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29

In contrast to others here, I don't think specific edit questions are appropriate for this site, so I will answer your question in a general (do-it-yourself) way: This is a method from Andreas Eschbach. If you know German, read the original text. I will only summarise it here: First print out your text (yes, you need it on paper). Pick a small text passage ...


24

Fictionpress is a popular website that allows anyone to upload stories, read those stories, and comment. As the site is wide open, the quality of comments varies wildly, along with the quality of stories. Earlier in my life, I frequented the site, but I eventually left, as I wanted more constructive feedback than I tended to get there. It does have the ...


18

We now offically allow writing critique questions here: Policy change: Writing critique questions now welcome Provided: It is your actual real world writing You provide context for the writing critique. That is, you must tell us: what you were shooting for when you wrote that piece specifically what kind of critique feedback you are looking for ...


16

There is a wonderful book by Dorothea Brande called Becoming A Writer, published in 1934, but still widely read today and often cited. In it Brande talks about developing two selves for the writer, a split personality, with one self being a creative, sensitive and artistic person and the other being a detail-obsessed sharp minded editor. The two ...


13

I used to love loved running on the beach. It was best in the winter, when the grey skies and (1) cold air kept the beaches clear. I Ru *ra*n as far as you I could, marking the perfect sand with the print of your shoes shoe prints, turning ed, and following your ed my prints home , a Alone with the waves and the birds. (2) I remember running, and finding ...


11

Choose your friends wisely! I started with a group of ten friends when I first started writing who had volunteered as beta readers. Five responded very quickly that they really loved my first book, even though I felt it still needed a lot of work. Three more came back a week or more later with glowing remarks. The last two took at least a couple more weeks, ...


10

One of the more popular sites is Critters Writers Workshop. I participated for a year before finding a local workshop, and I found it very helpful. It used to be SF/F/H only, but it looks like it has expanded to include all genres.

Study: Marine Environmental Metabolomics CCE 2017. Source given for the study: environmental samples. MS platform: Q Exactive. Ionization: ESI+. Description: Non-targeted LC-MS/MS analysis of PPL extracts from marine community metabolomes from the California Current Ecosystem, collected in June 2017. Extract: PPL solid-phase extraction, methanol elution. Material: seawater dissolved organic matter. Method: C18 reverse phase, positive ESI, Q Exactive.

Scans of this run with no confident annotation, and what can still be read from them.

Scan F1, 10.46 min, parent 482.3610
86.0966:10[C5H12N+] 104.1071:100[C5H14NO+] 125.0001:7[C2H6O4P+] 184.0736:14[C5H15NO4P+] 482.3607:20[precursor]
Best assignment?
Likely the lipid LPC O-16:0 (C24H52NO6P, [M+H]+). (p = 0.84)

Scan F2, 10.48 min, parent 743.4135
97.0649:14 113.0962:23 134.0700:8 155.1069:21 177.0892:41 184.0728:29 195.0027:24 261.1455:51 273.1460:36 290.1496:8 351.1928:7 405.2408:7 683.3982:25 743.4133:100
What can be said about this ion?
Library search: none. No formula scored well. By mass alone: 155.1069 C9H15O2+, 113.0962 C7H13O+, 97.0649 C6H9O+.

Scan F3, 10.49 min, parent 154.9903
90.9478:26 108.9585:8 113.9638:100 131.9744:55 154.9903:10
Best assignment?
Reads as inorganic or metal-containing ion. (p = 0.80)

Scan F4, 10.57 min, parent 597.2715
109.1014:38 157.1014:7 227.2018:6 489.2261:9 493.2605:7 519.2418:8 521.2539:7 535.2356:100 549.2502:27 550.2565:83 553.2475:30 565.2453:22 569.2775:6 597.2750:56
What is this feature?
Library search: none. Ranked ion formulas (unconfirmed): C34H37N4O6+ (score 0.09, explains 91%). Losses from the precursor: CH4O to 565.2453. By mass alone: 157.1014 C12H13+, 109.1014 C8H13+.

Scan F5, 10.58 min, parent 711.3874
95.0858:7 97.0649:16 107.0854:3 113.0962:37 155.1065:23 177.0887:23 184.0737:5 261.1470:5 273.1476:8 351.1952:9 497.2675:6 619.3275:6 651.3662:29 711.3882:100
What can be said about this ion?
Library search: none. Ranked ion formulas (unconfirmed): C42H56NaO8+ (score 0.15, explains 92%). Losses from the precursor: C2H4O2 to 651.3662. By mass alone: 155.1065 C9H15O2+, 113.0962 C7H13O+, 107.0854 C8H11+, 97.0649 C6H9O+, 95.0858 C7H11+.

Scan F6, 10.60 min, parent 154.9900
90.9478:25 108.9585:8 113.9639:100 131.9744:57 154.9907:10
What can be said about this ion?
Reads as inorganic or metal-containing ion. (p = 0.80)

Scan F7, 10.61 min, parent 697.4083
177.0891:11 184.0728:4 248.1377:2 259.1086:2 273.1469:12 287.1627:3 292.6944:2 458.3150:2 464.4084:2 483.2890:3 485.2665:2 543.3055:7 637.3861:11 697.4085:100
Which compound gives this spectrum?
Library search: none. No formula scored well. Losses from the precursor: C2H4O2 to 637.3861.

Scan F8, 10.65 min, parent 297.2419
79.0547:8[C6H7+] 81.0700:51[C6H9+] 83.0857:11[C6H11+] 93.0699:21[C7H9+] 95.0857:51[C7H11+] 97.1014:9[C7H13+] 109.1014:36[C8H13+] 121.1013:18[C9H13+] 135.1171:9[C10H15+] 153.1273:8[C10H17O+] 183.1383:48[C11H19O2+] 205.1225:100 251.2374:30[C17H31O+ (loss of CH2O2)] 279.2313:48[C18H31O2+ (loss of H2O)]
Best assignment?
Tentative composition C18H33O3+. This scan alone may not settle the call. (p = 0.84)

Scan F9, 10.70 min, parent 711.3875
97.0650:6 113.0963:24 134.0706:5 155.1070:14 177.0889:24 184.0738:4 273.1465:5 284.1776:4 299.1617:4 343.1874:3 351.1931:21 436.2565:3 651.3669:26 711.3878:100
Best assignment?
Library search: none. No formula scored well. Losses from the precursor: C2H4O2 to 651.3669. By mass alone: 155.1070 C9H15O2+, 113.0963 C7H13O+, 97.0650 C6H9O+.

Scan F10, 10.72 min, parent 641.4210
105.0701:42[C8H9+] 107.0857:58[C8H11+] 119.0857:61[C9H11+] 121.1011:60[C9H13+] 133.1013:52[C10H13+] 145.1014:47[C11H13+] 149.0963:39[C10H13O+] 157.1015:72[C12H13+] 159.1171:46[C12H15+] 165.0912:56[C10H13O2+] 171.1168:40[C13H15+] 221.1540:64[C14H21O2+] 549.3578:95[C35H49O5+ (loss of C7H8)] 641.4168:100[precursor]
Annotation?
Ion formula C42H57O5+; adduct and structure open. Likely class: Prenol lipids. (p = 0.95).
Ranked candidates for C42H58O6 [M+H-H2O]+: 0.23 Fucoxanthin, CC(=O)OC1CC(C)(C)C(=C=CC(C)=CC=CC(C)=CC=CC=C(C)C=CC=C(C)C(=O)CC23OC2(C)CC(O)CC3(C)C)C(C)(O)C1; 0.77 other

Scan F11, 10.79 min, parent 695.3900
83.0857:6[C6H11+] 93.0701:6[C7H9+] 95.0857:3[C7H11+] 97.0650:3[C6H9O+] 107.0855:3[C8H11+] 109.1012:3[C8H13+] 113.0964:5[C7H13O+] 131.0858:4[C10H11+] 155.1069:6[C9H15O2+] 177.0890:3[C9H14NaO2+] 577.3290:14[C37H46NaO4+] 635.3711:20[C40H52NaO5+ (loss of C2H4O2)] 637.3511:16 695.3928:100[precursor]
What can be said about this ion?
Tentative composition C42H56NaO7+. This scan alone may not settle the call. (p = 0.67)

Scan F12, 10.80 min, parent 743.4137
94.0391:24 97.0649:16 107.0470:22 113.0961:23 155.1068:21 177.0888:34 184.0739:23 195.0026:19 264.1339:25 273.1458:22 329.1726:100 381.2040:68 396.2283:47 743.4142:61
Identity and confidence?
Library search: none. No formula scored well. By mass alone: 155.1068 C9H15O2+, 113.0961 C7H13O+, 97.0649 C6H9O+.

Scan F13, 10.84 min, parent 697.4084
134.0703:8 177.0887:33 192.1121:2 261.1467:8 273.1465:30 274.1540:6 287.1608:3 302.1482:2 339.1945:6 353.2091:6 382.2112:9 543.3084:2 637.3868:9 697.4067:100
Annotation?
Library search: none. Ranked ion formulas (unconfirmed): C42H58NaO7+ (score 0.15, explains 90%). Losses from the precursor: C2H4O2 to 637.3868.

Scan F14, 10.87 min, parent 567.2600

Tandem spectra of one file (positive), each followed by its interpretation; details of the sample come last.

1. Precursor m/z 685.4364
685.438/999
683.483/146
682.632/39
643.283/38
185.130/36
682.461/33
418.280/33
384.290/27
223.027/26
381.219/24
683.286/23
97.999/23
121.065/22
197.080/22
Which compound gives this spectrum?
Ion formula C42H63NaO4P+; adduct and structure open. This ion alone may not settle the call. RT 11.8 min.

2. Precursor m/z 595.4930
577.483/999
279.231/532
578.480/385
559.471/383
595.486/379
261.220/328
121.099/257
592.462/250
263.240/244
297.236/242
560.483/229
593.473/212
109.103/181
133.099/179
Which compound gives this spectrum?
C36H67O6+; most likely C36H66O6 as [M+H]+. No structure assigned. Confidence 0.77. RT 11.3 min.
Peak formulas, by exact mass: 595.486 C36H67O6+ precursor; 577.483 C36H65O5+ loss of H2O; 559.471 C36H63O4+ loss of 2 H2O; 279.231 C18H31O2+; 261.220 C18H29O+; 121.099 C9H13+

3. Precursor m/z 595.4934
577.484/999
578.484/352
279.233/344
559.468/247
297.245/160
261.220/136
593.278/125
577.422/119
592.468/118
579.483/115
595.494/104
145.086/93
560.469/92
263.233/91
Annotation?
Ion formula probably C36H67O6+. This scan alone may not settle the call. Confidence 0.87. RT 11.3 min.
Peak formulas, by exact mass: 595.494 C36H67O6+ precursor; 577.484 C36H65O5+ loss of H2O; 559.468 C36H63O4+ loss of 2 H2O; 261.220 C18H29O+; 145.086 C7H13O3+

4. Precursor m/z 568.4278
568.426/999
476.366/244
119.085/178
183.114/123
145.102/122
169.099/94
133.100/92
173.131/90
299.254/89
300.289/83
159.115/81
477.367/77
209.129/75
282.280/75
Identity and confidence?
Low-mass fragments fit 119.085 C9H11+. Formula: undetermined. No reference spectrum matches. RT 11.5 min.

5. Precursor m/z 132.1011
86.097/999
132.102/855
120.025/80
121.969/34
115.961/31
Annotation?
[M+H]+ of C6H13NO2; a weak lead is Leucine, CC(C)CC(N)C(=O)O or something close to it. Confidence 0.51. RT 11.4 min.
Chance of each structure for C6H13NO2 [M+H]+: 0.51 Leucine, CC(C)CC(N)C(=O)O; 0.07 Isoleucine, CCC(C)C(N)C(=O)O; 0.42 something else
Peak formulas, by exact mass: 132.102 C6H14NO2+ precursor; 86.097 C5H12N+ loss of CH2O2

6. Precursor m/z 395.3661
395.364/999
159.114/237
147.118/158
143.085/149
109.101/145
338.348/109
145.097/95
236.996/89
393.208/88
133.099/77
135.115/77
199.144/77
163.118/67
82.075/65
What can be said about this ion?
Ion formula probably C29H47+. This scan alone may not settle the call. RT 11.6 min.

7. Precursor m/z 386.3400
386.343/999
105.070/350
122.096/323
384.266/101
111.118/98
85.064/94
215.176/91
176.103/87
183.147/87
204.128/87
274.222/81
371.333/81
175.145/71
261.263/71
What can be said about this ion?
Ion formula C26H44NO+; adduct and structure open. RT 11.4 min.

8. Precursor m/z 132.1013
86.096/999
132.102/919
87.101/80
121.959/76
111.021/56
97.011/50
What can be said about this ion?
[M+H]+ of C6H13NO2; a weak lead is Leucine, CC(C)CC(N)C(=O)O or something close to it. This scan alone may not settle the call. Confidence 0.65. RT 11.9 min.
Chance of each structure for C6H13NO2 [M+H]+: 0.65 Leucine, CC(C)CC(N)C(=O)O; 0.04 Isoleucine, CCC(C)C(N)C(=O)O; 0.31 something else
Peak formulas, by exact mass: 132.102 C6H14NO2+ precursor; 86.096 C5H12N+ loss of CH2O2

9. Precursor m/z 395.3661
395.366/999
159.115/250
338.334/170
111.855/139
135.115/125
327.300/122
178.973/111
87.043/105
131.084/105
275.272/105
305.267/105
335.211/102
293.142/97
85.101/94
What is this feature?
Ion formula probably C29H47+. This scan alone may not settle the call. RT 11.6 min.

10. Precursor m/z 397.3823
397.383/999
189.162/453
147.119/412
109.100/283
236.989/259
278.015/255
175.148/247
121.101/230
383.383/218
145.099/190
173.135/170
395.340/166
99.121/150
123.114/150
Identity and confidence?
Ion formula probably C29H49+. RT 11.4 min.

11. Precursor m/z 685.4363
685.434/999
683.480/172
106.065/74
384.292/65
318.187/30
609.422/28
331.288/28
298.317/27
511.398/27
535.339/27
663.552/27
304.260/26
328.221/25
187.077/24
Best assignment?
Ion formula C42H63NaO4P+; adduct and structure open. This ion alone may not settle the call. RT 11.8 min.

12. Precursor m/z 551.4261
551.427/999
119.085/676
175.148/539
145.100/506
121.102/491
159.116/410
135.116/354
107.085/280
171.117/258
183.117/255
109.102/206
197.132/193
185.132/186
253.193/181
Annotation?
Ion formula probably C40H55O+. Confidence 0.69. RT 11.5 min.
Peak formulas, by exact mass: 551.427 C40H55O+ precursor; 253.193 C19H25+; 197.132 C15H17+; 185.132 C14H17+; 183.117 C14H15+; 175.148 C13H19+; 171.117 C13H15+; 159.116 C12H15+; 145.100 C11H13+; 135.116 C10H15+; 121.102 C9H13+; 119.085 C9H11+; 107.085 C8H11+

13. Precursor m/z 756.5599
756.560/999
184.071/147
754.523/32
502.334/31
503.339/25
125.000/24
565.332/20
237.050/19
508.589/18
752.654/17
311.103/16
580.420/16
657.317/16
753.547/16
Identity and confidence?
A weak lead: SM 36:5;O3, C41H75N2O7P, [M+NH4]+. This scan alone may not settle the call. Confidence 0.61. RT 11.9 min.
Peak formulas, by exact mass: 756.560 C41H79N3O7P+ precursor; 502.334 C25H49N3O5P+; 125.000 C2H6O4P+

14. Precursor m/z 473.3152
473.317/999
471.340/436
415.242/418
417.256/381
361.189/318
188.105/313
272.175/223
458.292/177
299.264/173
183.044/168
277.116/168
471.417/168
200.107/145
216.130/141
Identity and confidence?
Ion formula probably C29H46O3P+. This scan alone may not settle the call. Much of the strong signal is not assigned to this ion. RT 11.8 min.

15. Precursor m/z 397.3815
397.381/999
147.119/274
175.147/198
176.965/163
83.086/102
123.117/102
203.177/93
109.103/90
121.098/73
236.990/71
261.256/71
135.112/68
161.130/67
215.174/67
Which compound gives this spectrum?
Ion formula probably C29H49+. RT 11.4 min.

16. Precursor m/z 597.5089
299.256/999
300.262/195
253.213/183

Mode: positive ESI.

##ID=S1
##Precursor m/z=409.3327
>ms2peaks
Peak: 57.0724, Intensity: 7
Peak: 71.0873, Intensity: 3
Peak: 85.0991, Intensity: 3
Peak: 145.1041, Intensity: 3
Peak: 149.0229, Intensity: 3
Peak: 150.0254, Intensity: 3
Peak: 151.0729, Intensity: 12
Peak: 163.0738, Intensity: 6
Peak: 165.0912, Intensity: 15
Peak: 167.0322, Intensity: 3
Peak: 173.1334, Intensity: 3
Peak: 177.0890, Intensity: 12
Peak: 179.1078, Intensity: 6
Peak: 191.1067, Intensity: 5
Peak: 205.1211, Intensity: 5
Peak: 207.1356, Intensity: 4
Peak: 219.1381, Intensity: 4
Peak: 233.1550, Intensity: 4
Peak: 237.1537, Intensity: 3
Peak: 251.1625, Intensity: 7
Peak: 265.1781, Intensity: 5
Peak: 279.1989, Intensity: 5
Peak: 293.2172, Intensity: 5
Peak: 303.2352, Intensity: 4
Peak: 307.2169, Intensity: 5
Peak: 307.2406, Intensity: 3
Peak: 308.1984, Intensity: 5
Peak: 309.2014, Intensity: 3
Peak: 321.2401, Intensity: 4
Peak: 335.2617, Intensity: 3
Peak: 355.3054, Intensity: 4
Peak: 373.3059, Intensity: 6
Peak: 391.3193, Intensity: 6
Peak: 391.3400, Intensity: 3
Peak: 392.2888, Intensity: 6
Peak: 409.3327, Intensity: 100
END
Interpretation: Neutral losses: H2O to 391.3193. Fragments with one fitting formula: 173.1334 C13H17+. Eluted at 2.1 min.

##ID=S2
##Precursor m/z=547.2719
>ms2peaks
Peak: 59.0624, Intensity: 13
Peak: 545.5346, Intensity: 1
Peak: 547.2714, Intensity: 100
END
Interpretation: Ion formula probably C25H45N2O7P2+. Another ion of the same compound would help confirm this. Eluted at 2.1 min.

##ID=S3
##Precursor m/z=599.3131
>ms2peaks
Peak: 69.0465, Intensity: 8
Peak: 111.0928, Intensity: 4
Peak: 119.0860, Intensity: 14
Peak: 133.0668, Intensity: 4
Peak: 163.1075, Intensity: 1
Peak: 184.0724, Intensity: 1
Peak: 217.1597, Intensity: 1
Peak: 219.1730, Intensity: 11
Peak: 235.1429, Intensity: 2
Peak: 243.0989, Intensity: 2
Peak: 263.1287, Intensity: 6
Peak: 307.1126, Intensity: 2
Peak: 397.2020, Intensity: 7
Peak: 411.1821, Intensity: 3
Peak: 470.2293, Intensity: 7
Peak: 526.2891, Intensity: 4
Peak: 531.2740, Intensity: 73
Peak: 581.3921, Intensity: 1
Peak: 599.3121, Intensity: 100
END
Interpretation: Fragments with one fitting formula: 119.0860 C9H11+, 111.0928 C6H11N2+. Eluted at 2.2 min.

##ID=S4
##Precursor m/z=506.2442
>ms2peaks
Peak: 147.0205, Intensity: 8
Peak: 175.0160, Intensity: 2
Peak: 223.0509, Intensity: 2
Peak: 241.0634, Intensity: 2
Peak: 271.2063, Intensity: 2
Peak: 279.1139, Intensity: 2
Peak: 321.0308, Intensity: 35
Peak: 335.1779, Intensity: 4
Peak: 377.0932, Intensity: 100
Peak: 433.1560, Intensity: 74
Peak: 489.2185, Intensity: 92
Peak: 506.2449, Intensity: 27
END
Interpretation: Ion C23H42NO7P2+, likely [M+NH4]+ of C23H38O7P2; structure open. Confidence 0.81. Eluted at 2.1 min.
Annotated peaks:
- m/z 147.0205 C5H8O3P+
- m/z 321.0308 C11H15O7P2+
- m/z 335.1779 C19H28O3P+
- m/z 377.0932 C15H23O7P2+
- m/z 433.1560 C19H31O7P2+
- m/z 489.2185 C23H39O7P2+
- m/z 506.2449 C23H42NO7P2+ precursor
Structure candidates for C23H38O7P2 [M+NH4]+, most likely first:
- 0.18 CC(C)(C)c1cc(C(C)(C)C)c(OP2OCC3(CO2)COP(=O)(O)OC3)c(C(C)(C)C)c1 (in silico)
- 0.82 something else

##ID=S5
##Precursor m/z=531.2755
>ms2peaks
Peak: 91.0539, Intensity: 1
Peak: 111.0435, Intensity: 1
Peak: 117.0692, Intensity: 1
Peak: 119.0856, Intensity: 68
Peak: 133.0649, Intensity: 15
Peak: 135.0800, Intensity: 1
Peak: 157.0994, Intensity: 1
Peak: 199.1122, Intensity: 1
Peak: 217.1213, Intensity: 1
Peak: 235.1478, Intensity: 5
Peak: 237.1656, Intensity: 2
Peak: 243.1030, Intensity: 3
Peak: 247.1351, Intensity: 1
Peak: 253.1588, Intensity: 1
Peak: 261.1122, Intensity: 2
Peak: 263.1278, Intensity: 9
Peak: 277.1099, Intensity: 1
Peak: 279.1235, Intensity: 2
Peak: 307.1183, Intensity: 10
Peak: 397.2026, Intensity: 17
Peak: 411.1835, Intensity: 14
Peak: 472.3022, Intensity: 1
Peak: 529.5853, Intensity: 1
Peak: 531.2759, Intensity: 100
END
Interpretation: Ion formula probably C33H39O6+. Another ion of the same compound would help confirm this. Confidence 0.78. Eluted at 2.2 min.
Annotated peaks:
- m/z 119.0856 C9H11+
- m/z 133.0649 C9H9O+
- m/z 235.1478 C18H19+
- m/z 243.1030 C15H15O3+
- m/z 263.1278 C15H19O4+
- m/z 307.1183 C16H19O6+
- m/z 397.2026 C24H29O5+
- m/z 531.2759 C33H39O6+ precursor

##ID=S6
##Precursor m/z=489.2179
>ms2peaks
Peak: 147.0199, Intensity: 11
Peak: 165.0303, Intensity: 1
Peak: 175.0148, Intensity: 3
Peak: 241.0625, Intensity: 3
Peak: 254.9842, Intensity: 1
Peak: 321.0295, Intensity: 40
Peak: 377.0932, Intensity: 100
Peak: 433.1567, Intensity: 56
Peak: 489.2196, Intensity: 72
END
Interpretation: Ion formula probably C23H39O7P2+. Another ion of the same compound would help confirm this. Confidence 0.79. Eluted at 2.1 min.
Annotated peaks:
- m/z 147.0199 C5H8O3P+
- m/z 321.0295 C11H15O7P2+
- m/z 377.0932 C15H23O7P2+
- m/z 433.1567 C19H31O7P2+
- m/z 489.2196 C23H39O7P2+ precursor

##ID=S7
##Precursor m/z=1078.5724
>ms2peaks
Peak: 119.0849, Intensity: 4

9

Check out Overcoming Writer's Block. It's hard as hell, but you have to push past it and keep writing. You've got be prepared to let your first draft suck. Finish it, and then edit it. Maybe leave yourself little notes as you work through it: "This sucks, but I'll fix it in the redraft", and keep going. Whatever you do, keep going.


8

If you are writing science fiction, fantasy or horror, then you should check out the Online Writers Workshop specifically for those genres -- Ethan posted the link above. Elizabeth Bear, Josh Palmitier and CC Finley all came out of OWW. If you write erotica, then you'll want to check out the Erotica Readers and Writers Association. They host a Storytime ...


7

I used to love running on the beach. It was best in the winter, when the grey skies and cold air kept the beaches clear. < This is fine. Run as far as you could, marking the perfect sand with the print of your shoes, and then turning, and following your prints home. < This, on the other hand, is clumsy. It's something I'm terrible for, cramming too ...


7

Here are a few from my bookmark collection. I don't have deep knowledge of any of them, though I have posted a story on the first one. Online Writing Workshops Authonomy -- Careful with this one. Google it first. It's a bit spammy. Critique Circle


6

Critiquing specific text is important, but you can always improve the writing. If the book has structural problems, weak characters, or sections that don't mesh with each other, then these larger issues need to be addressed before you worry about the language. It sounds like you don't have a clear idea where (or if) your manuscript is weak. That being the ...


6

"Just write" is the first part of your answer. You have to kick your personal editor out of your head while writing. He is silencing your voice of creativity, so silence him! You need him after you have written everything down, not before and not while you are writing. The second part is: find other critics. Not your friends, not your family. People who ...


6

Scribophile is a nicely organised site with an active community of writers. Its tools for helping with structuring critiques are quite helpful. You earn points to make submissions depending on the length of critiques and whether they are appreciated by other site members.


6

Interesting question. For me, a first novel is like an introduction, both for the author to the world of novels and to himself, and for the readership to the author. Let's consider if the first novel is a complete clanger. Those who read it didn't like it, and not many did read it. It may be that the author thought they could write, wanted to test that ...